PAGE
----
I love crumbles. It's incredibly easy to make, and it's workable with any fruit (well, almost. Some of them don't like behing cooked. Who can blame them?). Now that's a quick, simple and effective dessert. But that doesn't mean it can't have refinement. Look.
Yesterday, I wanted to make one. I only had a pear and two apples left (and in the UK supermarkets, they tend to be smaller, as opposed to bags of sweets, but that's an other topic). And considering I'm crazy about honey, I constantly have a jar ready. However, the ingredient that I wanted to test more than anything else was the rosemary, which I can be easily found here with all other herbs. Within the past few days, I've been adding some in all my dishes and it never ceases to amaze me. I'm like that. As long as I have a specific ingredient, I'll try do do as many thing as I can, and challenge my taste buds.
So what I did to end a simple dinner was bringing a perfume of Provence, as warm and mellow as a bear (yet you can also replace it by a sweet colorful wine).
Ingredients for 2 of apple / pear crumbles with honey and rosemary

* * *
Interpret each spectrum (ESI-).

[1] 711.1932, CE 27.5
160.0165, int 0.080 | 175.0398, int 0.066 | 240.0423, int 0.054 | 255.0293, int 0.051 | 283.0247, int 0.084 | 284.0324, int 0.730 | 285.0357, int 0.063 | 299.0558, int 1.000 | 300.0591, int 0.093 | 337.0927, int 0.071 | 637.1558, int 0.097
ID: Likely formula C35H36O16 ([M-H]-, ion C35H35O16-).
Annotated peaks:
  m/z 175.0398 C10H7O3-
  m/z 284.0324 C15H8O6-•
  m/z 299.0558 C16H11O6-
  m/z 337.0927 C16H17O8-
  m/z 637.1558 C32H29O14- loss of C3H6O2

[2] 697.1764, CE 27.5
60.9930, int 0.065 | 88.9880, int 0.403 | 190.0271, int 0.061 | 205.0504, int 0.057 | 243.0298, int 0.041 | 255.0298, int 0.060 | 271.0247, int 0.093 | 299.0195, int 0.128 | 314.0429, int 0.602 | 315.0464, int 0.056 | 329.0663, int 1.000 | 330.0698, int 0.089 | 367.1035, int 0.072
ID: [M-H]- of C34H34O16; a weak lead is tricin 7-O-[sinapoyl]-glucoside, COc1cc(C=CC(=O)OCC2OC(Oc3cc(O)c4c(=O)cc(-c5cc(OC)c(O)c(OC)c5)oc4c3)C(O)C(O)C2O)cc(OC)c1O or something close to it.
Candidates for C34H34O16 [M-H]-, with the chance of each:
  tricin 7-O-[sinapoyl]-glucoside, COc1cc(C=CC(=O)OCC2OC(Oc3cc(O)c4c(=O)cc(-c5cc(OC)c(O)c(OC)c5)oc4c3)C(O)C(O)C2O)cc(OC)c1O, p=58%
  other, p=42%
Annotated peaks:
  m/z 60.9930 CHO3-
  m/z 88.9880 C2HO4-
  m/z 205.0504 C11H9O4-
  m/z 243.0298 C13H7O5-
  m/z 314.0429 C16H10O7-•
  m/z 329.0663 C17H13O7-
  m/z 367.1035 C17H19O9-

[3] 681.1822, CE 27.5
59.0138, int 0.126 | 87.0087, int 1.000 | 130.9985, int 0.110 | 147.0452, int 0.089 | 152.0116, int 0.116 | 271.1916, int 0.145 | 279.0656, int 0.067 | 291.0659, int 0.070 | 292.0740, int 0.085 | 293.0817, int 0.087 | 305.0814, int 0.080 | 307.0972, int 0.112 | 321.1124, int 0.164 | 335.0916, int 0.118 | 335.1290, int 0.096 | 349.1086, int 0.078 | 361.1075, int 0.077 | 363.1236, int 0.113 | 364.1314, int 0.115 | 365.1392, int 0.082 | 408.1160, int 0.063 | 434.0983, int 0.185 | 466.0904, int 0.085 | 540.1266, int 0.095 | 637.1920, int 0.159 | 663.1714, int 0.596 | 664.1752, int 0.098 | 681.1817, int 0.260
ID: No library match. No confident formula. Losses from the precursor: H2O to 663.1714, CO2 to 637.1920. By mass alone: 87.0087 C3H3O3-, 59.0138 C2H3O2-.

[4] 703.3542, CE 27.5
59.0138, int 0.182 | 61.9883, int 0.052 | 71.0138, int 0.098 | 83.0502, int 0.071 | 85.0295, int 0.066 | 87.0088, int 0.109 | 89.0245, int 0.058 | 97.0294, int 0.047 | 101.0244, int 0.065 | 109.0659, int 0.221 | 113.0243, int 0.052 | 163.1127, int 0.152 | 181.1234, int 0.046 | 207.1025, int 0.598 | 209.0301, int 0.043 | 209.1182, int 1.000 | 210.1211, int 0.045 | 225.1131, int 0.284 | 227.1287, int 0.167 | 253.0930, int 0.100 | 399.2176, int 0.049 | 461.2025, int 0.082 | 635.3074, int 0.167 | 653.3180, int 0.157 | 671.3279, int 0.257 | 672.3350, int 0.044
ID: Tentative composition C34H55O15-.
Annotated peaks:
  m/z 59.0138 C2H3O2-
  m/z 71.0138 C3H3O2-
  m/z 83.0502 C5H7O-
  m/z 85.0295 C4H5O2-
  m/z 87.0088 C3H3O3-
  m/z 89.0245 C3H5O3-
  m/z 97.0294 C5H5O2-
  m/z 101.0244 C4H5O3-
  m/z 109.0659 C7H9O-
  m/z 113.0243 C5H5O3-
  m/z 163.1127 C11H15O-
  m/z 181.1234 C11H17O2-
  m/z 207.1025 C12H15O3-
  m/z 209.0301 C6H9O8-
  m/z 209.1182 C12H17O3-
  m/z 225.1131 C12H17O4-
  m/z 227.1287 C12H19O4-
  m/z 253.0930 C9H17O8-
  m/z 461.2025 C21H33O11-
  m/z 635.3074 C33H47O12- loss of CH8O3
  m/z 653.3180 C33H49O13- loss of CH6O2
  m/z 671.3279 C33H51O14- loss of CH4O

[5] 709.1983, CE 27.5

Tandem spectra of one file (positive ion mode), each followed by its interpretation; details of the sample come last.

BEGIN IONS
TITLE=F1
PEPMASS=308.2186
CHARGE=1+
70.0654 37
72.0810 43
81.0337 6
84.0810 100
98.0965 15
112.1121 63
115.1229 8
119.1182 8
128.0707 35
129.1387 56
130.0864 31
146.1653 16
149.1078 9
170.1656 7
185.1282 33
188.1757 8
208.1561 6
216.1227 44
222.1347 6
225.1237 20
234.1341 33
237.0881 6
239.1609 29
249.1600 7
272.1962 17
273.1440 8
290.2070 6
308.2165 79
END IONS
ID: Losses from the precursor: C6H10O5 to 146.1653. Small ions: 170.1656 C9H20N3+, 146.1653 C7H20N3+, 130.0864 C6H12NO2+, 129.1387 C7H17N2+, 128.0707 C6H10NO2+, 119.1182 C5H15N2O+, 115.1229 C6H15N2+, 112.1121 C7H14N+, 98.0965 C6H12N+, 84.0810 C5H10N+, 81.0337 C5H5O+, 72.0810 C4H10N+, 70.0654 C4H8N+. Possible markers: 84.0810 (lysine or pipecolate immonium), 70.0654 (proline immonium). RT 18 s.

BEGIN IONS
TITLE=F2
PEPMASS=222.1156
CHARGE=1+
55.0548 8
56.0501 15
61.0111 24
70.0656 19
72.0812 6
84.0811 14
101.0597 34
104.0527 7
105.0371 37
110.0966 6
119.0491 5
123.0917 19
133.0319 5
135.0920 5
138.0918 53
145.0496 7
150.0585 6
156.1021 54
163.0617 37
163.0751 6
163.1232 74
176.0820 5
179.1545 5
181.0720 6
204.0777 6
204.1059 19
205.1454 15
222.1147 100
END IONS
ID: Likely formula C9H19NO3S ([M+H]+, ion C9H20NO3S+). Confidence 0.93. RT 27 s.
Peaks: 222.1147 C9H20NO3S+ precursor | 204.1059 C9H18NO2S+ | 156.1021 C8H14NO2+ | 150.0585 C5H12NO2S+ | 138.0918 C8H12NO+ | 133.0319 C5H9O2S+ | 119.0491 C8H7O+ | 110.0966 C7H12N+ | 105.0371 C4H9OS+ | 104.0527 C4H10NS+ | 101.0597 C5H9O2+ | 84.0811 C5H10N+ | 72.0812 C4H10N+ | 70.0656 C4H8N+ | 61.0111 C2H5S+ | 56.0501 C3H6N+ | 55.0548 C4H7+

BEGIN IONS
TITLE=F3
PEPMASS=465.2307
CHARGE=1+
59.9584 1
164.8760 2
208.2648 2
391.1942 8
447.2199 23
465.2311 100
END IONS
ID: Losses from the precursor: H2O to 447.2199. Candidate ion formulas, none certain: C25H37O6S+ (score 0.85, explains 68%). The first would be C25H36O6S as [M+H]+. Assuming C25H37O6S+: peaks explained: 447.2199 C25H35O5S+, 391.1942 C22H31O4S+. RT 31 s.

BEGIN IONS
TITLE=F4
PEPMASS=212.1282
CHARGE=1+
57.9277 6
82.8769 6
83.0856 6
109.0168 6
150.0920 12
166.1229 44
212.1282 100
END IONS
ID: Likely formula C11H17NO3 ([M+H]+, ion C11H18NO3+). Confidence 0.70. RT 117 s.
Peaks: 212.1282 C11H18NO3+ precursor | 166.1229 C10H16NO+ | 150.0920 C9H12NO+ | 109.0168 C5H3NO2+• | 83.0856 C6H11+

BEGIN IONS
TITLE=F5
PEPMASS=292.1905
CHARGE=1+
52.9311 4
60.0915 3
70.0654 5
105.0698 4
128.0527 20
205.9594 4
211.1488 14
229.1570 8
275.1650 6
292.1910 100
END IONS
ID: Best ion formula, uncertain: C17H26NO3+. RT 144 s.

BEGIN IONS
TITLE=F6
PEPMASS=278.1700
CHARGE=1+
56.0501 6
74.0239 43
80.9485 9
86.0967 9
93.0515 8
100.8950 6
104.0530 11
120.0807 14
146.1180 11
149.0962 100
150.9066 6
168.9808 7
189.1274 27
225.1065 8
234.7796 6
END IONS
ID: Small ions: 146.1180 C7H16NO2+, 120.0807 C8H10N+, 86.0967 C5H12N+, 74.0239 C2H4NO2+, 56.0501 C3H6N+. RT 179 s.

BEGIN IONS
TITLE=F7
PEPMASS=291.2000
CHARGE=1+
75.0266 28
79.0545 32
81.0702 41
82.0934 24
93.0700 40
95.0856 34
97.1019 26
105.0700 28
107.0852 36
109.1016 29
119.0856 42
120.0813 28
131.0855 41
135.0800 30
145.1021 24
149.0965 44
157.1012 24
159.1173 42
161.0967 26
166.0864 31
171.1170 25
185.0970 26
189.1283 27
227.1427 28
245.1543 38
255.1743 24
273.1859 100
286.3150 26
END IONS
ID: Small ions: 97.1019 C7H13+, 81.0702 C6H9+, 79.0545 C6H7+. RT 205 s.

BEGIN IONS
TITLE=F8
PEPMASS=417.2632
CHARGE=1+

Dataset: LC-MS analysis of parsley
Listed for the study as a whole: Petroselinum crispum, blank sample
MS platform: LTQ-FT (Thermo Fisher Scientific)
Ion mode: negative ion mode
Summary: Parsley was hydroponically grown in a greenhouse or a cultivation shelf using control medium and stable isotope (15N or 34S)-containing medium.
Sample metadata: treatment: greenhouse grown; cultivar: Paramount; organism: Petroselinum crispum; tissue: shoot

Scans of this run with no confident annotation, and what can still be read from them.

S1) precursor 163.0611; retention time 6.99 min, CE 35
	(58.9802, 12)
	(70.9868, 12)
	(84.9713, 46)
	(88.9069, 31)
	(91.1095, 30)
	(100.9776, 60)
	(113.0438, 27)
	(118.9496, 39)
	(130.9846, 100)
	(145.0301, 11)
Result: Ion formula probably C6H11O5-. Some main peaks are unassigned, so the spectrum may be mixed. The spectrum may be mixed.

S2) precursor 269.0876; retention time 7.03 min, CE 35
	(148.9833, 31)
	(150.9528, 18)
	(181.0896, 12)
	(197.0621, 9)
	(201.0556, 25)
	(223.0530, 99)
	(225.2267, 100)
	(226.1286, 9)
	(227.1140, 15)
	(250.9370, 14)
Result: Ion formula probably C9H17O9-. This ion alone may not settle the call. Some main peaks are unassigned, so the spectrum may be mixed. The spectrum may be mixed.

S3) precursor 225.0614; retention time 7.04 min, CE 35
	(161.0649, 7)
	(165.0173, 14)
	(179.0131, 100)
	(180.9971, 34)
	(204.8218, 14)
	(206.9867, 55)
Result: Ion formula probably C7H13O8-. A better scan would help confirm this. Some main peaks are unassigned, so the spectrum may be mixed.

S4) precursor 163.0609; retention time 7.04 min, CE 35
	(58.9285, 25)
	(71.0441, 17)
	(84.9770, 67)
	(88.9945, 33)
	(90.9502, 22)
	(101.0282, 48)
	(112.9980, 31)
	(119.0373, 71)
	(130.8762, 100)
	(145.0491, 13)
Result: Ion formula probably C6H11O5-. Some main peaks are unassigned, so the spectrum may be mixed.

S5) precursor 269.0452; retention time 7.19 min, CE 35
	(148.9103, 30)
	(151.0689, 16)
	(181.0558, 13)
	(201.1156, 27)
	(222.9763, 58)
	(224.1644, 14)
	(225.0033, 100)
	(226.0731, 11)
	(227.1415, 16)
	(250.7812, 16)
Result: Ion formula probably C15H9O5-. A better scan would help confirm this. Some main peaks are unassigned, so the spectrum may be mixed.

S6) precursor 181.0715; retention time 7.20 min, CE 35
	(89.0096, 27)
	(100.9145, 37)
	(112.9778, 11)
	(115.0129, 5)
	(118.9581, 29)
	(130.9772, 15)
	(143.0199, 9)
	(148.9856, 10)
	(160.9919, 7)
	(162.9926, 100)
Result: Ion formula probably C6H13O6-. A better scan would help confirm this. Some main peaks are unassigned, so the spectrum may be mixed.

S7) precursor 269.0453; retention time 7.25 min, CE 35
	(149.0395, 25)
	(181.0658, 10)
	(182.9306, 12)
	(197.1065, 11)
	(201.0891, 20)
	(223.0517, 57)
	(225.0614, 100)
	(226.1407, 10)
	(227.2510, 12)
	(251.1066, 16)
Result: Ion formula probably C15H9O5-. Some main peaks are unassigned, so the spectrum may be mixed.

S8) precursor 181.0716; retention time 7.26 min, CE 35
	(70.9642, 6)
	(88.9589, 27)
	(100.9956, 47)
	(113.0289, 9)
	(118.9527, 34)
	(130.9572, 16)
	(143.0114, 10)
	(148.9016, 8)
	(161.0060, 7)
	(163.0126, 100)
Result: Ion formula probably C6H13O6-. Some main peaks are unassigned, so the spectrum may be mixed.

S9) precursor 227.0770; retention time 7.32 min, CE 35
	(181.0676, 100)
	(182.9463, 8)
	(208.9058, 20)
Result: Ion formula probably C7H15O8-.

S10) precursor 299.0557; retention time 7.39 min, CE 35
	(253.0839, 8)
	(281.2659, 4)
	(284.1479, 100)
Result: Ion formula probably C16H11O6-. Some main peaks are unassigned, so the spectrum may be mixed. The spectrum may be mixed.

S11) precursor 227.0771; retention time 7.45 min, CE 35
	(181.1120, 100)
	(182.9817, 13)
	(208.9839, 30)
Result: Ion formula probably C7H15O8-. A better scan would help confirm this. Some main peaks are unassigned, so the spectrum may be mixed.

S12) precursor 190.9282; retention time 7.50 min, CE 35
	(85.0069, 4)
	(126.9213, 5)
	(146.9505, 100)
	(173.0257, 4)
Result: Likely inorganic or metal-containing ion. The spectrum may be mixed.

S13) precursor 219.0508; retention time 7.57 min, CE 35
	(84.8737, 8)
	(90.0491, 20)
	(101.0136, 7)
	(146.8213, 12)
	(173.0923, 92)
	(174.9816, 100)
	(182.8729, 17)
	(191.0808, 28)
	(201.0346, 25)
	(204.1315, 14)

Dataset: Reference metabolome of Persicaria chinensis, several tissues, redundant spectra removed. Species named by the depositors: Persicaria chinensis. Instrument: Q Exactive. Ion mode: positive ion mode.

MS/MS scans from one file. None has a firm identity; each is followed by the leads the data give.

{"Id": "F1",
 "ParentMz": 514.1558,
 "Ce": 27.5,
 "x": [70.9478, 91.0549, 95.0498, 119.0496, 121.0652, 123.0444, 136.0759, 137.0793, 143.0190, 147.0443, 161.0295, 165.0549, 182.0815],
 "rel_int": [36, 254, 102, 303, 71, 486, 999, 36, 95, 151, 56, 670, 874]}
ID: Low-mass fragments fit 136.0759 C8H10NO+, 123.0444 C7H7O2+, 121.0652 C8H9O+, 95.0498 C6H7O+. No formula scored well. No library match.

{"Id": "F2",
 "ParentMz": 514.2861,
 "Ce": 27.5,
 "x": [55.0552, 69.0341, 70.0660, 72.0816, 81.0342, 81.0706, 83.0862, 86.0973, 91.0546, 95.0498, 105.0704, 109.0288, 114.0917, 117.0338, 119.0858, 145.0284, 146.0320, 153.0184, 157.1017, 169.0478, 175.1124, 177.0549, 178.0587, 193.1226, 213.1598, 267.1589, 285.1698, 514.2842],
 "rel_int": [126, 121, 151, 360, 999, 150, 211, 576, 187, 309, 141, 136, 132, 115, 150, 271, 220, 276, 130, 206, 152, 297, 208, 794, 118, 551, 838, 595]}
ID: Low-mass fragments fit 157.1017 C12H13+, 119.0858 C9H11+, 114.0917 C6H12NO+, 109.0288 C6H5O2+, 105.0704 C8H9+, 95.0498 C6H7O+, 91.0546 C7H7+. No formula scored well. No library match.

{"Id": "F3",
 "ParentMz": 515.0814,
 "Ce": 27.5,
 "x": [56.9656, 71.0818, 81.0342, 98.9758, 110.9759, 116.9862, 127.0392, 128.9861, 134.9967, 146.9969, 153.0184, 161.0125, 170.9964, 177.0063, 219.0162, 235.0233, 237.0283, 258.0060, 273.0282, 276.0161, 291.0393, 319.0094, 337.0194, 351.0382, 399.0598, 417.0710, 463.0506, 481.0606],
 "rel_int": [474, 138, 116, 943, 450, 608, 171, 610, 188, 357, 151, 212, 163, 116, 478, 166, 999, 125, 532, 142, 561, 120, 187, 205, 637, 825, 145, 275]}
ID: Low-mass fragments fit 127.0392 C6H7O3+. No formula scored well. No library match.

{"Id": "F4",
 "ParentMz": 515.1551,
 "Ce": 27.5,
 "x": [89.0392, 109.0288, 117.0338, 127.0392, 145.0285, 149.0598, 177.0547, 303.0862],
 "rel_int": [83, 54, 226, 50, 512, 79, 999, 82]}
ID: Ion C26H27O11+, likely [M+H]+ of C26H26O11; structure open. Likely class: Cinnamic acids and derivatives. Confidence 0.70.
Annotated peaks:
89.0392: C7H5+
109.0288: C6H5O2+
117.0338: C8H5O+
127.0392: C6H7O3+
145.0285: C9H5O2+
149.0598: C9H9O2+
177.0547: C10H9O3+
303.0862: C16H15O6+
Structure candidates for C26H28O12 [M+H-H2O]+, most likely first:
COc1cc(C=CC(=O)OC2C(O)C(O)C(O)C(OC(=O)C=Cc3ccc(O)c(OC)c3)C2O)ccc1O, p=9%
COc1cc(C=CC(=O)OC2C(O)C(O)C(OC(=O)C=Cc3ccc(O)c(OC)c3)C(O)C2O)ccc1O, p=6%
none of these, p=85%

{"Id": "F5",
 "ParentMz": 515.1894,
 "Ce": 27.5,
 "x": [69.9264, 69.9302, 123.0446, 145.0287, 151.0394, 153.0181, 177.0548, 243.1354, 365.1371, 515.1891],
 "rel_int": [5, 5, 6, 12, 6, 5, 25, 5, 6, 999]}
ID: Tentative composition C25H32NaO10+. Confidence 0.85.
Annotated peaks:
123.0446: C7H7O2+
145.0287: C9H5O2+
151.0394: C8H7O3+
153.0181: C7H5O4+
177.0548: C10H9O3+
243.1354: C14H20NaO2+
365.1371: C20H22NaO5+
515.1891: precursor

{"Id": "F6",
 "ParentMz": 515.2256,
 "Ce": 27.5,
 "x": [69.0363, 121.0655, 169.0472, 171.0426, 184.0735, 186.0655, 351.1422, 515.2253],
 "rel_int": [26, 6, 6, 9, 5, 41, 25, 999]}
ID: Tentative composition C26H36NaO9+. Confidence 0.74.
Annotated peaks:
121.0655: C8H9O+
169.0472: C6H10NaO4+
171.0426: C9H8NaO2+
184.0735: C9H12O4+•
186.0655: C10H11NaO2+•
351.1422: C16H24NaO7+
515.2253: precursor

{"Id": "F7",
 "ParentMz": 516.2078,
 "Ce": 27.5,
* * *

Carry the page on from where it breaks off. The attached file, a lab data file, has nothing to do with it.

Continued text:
for stewed fruits:
1 small pear
2 small apples
1 large teaspoon of honey
1 teaspoon finely chopped rosemary
for the top dough:
1 heaping tablespoon flour
1 tablespoon brown sugar (Brown Sugar forever!)
30g butter, softened
In a saucepan, cut your fruits into thin quarters and add a few tablespoons of water. Add honey and rosemary and let simmer for 15 minutes, while stirring regularly. The fruits should remain a little crunchy.
Preheat oven to 180 ° C.
In a bowl, pour the flour, sugar and butter cut into small cubes. Work the dough with your fingertips until the mixture is friable (I did not say dusty, it's got to stick a little!).
Divide the fruits into two ramekins, and crumble the dough on top, until it covers the entire surface. Bake for 20-25 minutes, and enjoy warm. Although the crumbles tend to burn the tongue when eaten immediately. So be careful.
Detail from Mela Muter's painting (around 1920), depicting the sculptor François Pompon in his studio, most commonly known for his monumental Polar bear "L'Ours Blanc", currently exposed at the Musée d'Orsay, Paris.